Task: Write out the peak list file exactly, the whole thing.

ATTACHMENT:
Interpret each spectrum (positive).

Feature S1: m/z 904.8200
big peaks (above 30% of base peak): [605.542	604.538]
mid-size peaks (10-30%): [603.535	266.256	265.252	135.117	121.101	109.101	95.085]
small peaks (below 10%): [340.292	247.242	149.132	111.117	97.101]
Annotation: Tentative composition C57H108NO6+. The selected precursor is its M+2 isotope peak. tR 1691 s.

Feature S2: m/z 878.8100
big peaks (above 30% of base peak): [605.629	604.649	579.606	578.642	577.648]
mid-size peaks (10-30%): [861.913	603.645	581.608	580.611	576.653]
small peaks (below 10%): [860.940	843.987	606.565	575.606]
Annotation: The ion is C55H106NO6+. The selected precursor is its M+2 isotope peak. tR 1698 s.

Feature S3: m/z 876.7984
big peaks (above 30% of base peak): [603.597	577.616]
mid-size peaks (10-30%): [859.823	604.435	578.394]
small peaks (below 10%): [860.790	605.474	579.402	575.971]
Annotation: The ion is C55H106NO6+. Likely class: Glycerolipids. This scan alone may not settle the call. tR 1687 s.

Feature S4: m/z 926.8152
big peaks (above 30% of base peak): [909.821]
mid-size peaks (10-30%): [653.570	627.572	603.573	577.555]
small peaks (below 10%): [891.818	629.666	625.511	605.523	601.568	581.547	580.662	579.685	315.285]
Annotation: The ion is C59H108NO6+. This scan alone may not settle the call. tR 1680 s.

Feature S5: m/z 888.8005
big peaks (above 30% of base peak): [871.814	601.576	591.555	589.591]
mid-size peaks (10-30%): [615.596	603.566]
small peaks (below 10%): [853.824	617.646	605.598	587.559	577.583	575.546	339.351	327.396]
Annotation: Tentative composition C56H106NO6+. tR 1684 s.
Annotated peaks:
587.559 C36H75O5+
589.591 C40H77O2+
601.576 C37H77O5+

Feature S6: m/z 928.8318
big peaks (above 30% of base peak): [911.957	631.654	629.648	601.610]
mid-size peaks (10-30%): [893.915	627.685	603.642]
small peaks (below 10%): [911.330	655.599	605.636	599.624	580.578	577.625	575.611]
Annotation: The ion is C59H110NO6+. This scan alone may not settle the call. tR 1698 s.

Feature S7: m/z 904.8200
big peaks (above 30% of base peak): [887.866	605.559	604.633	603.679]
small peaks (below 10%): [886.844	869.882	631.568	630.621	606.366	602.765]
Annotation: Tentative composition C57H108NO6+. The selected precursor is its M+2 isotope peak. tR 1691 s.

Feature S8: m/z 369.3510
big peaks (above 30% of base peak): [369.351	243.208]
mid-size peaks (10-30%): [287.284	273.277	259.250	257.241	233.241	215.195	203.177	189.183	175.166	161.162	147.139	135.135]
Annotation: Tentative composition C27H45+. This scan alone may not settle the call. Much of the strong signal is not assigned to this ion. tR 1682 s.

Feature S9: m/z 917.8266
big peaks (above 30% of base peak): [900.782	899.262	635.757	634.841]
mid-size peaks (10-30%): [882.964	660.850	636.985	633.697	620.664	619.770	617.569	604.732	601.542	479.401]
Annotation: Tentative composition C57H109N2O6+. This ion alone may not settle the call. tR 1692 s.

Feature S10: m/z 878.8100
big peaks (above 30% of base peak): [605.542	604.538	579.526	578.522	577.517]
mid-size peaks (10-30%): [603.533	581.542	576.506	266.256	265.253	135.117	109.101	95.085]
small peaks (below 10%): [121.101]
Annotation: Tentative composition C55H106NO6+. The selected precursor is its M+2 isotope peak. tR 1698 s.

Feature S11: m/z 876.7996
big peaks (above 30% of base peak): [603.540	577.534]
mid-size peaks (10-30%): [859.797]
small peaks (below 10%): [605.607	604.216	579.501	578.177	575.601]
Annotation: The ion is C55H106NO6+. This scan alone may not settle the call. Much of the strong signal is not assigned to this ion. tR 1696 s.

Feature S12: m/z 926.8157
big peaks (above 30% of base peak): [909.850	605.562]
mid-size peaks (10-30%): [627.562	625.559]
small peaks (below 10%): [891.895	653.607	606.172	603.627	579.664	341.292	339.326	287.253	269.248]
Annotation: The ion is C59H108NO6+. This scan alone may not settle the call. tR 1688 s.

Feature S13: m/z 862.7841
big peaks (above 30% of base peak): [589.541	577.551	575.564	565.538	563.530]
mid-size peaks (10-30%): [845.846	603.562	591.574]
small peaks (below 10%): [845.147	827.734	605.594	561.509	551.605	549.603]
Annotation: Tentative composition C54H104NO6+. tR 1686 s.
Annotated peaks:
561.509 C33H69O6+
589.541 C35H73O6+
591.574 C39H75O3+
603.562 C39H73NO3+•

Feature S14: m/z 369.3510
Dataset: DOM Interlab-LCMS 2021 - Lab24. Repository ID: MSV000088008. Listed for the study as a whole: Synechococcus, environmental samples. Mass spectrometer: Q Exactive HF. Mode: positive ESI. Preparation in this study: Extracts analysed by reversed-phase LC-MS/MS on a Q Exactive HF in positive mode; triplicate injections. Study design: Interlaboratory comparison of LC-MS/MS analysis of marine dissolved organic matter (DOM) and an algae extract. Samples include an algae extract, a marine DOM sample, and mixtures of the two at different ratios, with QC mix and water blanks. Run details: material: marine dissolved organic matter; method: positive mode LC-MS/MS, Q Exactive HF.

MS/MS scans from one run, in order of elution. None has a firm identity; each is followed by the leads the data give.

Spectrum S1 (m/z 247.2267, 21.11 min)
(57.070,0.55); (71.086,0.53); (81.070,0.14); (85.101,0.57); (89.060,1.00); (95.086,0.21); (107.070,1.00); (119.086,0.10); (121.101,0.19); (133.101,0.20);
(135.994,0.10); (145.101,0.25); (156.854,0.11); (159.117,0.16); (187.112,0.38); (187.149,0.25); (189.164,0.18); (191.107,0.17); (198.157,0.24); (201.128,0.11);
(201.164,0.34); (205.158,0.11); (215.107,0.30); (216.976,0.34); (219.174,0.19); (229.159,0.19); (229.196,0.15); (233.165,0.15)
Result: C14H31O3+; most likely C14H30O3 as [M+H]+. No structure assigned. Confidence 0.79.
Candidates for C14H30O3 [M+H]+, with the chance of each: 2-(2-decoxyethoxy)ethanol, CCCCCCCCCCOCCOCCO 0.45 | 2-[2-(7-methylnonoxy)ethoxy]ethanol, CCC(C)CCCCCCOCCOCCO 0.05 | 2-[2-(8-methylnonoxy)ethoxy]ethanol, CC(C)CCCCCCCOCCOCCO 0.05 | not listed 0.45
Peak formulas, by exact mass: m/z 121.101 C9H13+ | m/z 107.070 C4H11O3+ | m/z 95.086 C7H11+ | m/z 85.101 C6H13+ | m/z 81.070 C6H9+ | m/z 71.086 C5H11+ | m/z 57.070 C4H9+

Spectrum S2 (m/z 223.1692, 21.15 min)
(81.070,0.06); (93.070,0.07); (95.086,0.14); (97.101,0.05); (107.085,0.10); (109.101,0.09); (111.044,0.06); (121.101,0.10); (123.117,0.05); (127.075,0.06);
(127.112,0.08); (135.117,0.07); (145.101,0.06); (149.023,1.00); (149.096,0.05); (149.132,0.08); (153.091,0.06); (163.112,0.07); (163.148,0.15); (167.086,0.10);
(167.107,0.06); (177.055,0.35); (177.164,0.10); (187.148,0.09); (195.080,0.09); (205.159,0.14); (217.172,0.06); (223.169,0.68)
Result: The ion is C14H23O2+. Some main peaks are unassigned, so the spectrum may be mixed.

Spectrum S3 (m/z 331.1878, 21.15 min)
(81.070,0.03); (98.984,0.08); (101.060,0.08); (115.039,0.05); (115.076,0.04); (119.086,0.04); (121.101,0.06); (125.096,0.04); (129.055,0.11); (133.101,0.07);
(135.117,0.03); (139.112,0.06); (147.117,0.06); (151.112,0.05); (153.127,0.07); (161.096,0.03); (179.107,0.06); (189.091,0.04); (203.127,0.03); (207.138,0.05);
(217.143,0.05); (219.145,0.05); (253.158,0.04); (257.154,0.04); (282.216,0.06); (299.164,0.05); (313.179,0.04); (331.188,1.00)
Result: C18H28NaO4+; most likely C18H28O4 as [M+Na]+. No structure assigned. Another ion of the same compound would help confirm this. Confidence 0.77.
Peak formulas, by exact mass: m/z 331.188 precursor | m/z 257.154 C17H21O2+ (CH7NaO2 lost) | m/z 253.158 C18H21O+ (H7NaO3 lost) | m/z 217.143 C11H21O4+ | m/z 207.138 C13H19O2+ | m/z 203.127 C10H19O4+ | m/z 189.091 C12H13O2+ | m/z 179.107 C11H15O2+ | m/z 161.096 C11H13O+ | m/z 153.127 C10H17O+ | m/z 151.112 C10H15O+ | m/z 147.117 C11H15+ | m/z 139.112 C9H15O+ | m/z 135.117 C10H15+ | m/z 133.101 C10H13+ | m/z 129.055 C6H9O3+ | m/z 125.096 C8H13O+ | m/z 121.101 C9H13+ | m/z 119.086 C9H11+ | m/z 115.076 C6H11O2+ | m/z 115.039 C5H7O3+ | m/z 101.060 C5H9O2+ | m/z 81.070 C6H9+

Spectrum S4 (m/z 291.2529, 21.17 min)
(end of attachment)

Interpret each spectrum (positive).

Feature S1: m/z 904.8200
big peaks (above 30% of base peak): [605.542	604.538]
mid-size peaks (10-30%): [603.535	266.256	265.252	135.117	121.101	109.101	95.085]
small peaks (below 10%): [340.292	247.242	149.132	111.117	97.101]
Annotation: Tentative composition C57H108NO6+. The selected precursor is its M+2 isotope peak. tR 1691 s.

Feature S2: m/z 878.8100
big peaks (above 30% of base peak): [605.629	604.649	579.606	578.642	577.648]
mid-size peaks (10-30%): [861.913	603.645	581.608	580.611	576.653]
small peaks (below 10%): [860.940	843.987	606.565	575.606]
Annotation: The ion is C55H106NO6+. The selected precursor is its M+2 isotope peak. tR 1698 s.

Feature S3: m/z 876.7984
big peaks (above 30% of base peak): [603.597	577.616]
mid-size peaks (10-30%): [859.823	604.435	578.394]
small peaks (below 10%): [860.790	605.474	579.402	575.971]
Annotation: The ion is C55H106NO6+. Likely class: Glycerolipids. This scan alone may not settle the call. tR 1687 s.

Feature S4: m/z 926.8152
big peaks (above 30% of base peak): [909.821]
mid-size peaks (10-30%): [653.570	627.572	603.573	577.555]
small peaks (below 10%): [891.818	629.666	625.511	605.523	601.568	581.547	580.662	579.685	315.285]
Annotation: The ion is C59H108NO6+. This scan alone may not settle the call. tR 1680 s.

Feature S5: m/z 888.8005
big peaks (above 30% of base peak): [871.814	601.576	591.555	589.591]
mid-size peaks (10-30%): [615.596	603.566]
small peaks (below 10%): [853.824	617.646	605.598	587.559	577.583	575.546	339.351	327.396]
Annotation: Tentative composition C56H106NO6+. tR 1684 s.
Annotated peaks:
587.559 C36H75O5+
589.591 C40H77O2+
601.576 C37H77O5+

Feature S6: m/z 928.8318
big peaks (above 30% of base peak): [911.957	631.654	629.648	601.610]
mid-size peaks (10-30%): [893.915	627.685	603.642]
small peaks (below 10%): [911.330	655.599	605.636	599.624	580.578	577.625	575.611]
Annotation: The ion is C59H110NO6+. This scan alone may not settle the call. tR 1698 s.

Feature S7: m/z 904.8200
big peaks (above 30% of base peak): [887.866	605.559	604.633	603.679]
small peaks (below 10%): [886.844	869.882	631.568	630.621	606.366	602.765]
Annotation: Tentative composition C57H108NO6+. The selected precursor is its M+2 isotope peak. tR 1691 s.

Feature S8: m/z 369.3510
big peaks (above 30% of base peak): [369.351	243.208]
mid-size peaks (10-30%): [287.284	273.277	259.250	257.241	233.241	215.195	203.177	189.183	175.166	161.162	147.139	135.135]
Annotation: Tentative composition C27H45+. This scan alone may not settle the call. Much of the strong signal is not assigned to this ion. tR 1682 s.

Feature S9: m/z 917.8266
big peaks (above 30% of base peak): [900.782	899.262	635.757	634.841]
mid-size peaks (10-30%): [882.964	660.850	636.985	633.697	620.664	619.770	617.569	604.732	601.542	479.401]
Annotation: Tentative composition C57H109N2O6+. This ion alone may not settle the call. tR 1692 s.

Feature S10: m/z 878.8100
big peaks (above 30% of base peak): [605.542	604.538	579.526	578.522	577.517]
mid-size peaks (10-30%): [603.533	581.542	576.506	266.256	265.253	135.117	109.101	95.085]
small peaks (below 10%): [121.101]
Annotation: Tentative composition C55H106NO6+. The selected precursor is its M+2 isotope peak. tR 1698 s.

Feature S11: m/z 876.7996
big peaks (above 30% of base peak): [603.540	577.534]
mid-size peaks (10-30%): [859.797]
small peaks (below 10%): [605.607	604.216	579.501	578.177	575.601]
Annotation: The ion is C55H106NO6+. This scan alone may not settle the call. Much of the strong signal is not assigned to this ion. tR 1696 s.

Feature S12: m/z 926.8157
big peaks (above 30% of base peak): [909.850	605.562]
mid-size peaks (10-30%): [627.562	625.559]
small peaks (below 10%): [891.895	653.607	606.172	603.627	579.664	341.292	339.326	287.253	269.248]
Annotation: The ion is C59H108NO6+. This scan alone may not settle the call. tR 1688 s.

Feature S13: m/z 862.7841
big peaks (above 30% of base peak): [589.541	577.551	575.564	565.538	563.530]
mid-size peaks (10-30%): [845.846	603.562	591.574]
small peaks (below 10%): [845.147	827.734	605.594	561.509	551.605	549.603]
Annotation: Tentative composition C54H104NO6+. tR 1686 s.
Annotated peaks:
561.509 C33H69O6+
589.541 C35H73O6+
591.574 C39H75O3+
603.562 C39H73NO3+•

Feature S14: m/z 369.3510
Dataset: DOM Interlab-LCMS 2021 - Lab24. Repository ID: MSV000088008. Listed for the study as a whole: Synechococcus, environmental samples. Mass spectrometer: Q Exactive HF. Mode: positive ESI. Preparation in this study: Extracts analysed by reversed-phase LC-MS/MS on a Q Exactive HF in positive mode; triplicate injections. Study design: Interlaboratory comparison of LC-MS/MS analysis of marine dissolved organic matter (DOM) and an algae extract. Samples include an algae extract, a marine DOM sample, and mixtures of the two at different ratios, with QC mix and water blanks. Run details: material: marine dissolved organic matter; method: positive mode LC-MS/MS, Q Exactive HF.

MS/MS scans from one run, in order of elution. None has a firm identity; each is followed by the leads the data give.

Spectrum S1 (m/z 247.2267, 21.11 min)
(57.070,0.55); (71.086,0.53); (81.070,0.14); (85.101,0.57); (89.060,1.00); (95.086,0.21); (107.070,1.00); (119.086,0.10); (121.101,0.19); (133.101,0.20);
(135.994,0.10); (145.101,0.25); (156.854,0.11); (159.117,0.16); (187.112,0.38); (187.149,0.25); (189.164,0.18); (191.107,0.17); (198.157,0.24); (201.128,0.11);
(201.164,0.34); (205.158,0.11); (215.107,0.30); (216.976,0.34); (219.174,0.19); (229.159,0.19); (229.196,0.15); (233.165,0.15)
Result: C14H31O3+; most likely C14H30O3 as [M+H]+. No structure assigned. Confidence 0.79.
Candidates for C14H30O3 [M+H]+, with the chance of each: 2-(2-decoxyethoxy)ethanol, CCCCCCCCCCOCCOCCO 0.45 | 2-[2-(7-methylnonoxy)ethoxy]ethanol, CCC(C)CCCCCCOCCOCCO 0.05 | 2-[2-(8-methylnonoxy)ethoxy]ethanol, CC(C)CCCCCCCOCCOCCO 0.05 | not listed 0.45
Peak formulas, by exact mass: m/z 121.101 C9H13+ | m/z 107.070 C4H11O3+ | m/z 95.086 C7H11+ | m/z 85.101 C6H13+ | m/z 81.070 C6H9+ | m/z 71.086 C5H11+ | m/z 57.070 C4H9+

Spectrum S2 (m/z 223.1692, 21.15 min)
(81.070,0.06); (93.070,0.07); (95.086,0.14); (97.101,0.05); (107.085,0.10); (109.101,0.09); (111.044,0.06); (121.101,0.10); (123.117,0.05); (127.075,0.06);
(127.112,0.08); (135.117,0.07); (145.101,0.06); (149.023,1.00); (149.096,0.05); (149.132,0.08); (153.091,0.06); (163.112,0.07); (163.148,0.15); (167.086,0.10);
(167.107,0.06); (177.055,0.35); (177.164,0.10); (187.148,0.09); (195.080,0.09); (205.159,0.14); (217.172,0.06); (223.169,0.68)
Result: The ion is C14H23O2+. Some main peaks are unassigned, so the spectrum may be mixed.

Spectrum S3 (m/z 331.1878, 21.15 min)
(81.070,0.03); (98.984,0.08); (101.060,0.08); (115.039,0.05); (115.076,0.04); (119.086,0.04); (121.101,0.06); (125.096,0.04); (129.055,0.11); (133.101,0.07);
(135.117,0.03); (139.112,0.06); (147.117,0.06); (151.112,0.05); (153.127,0.07); (161.096,0.03); (179.107,0.06); (189.091,0.04); (203.127,0.03); (207.138,0.05);
(217.143,0.05); (219.145,0.05); (253.158,0.04); (257.154,0.04); (282.216,0.06); (299.164,0.05); (313.179,0.04); (331.188,1.00)
Result: C18H28NaO4+; most likely C18H28O4 as [M+Na]+. No structure assigned. Another ion of the same compound would help confirm this. Confidence 0.77.
Peak formulas, by exact mass: m/z 331.188 precursor | m/z 257.154 C17H21O2+ (CH7NaO2 lost) | m/z 253.158 C18H21O+ (H7NaO3 lost) | m/z 217.143 C11H21O4+ | m/z 207.138 C13H19O2+ | m/z 203.127 C10H19O4+ | m/z 189.091 C12H13O2+ | m/z 179.107 C11H15O2+ | m/z 161.096 C11H13O+ | m/z 153.127 C10H17O+ | m/z 151.112 C10H15O+ | m/z 147.117 C11H15+ | m/z 139.112 C9H15O+ | m/z 135.117 C10H15+ | m/z 133.101 C10H13+ | m/z 129.055 C6H9O3+ | m/z 125.096 C8H13O+ | m/z 121.101 C9H13+ | m/z 119.086 C9H11+ | m/z 115.076 C6H11O2+ | m/z 115.039 C5H7O3+ | m/z 101.060 C5H9O2+ | m/z 81.070 C6H9+

Spectrum S4 (m/z 291.2529, 21.17 min)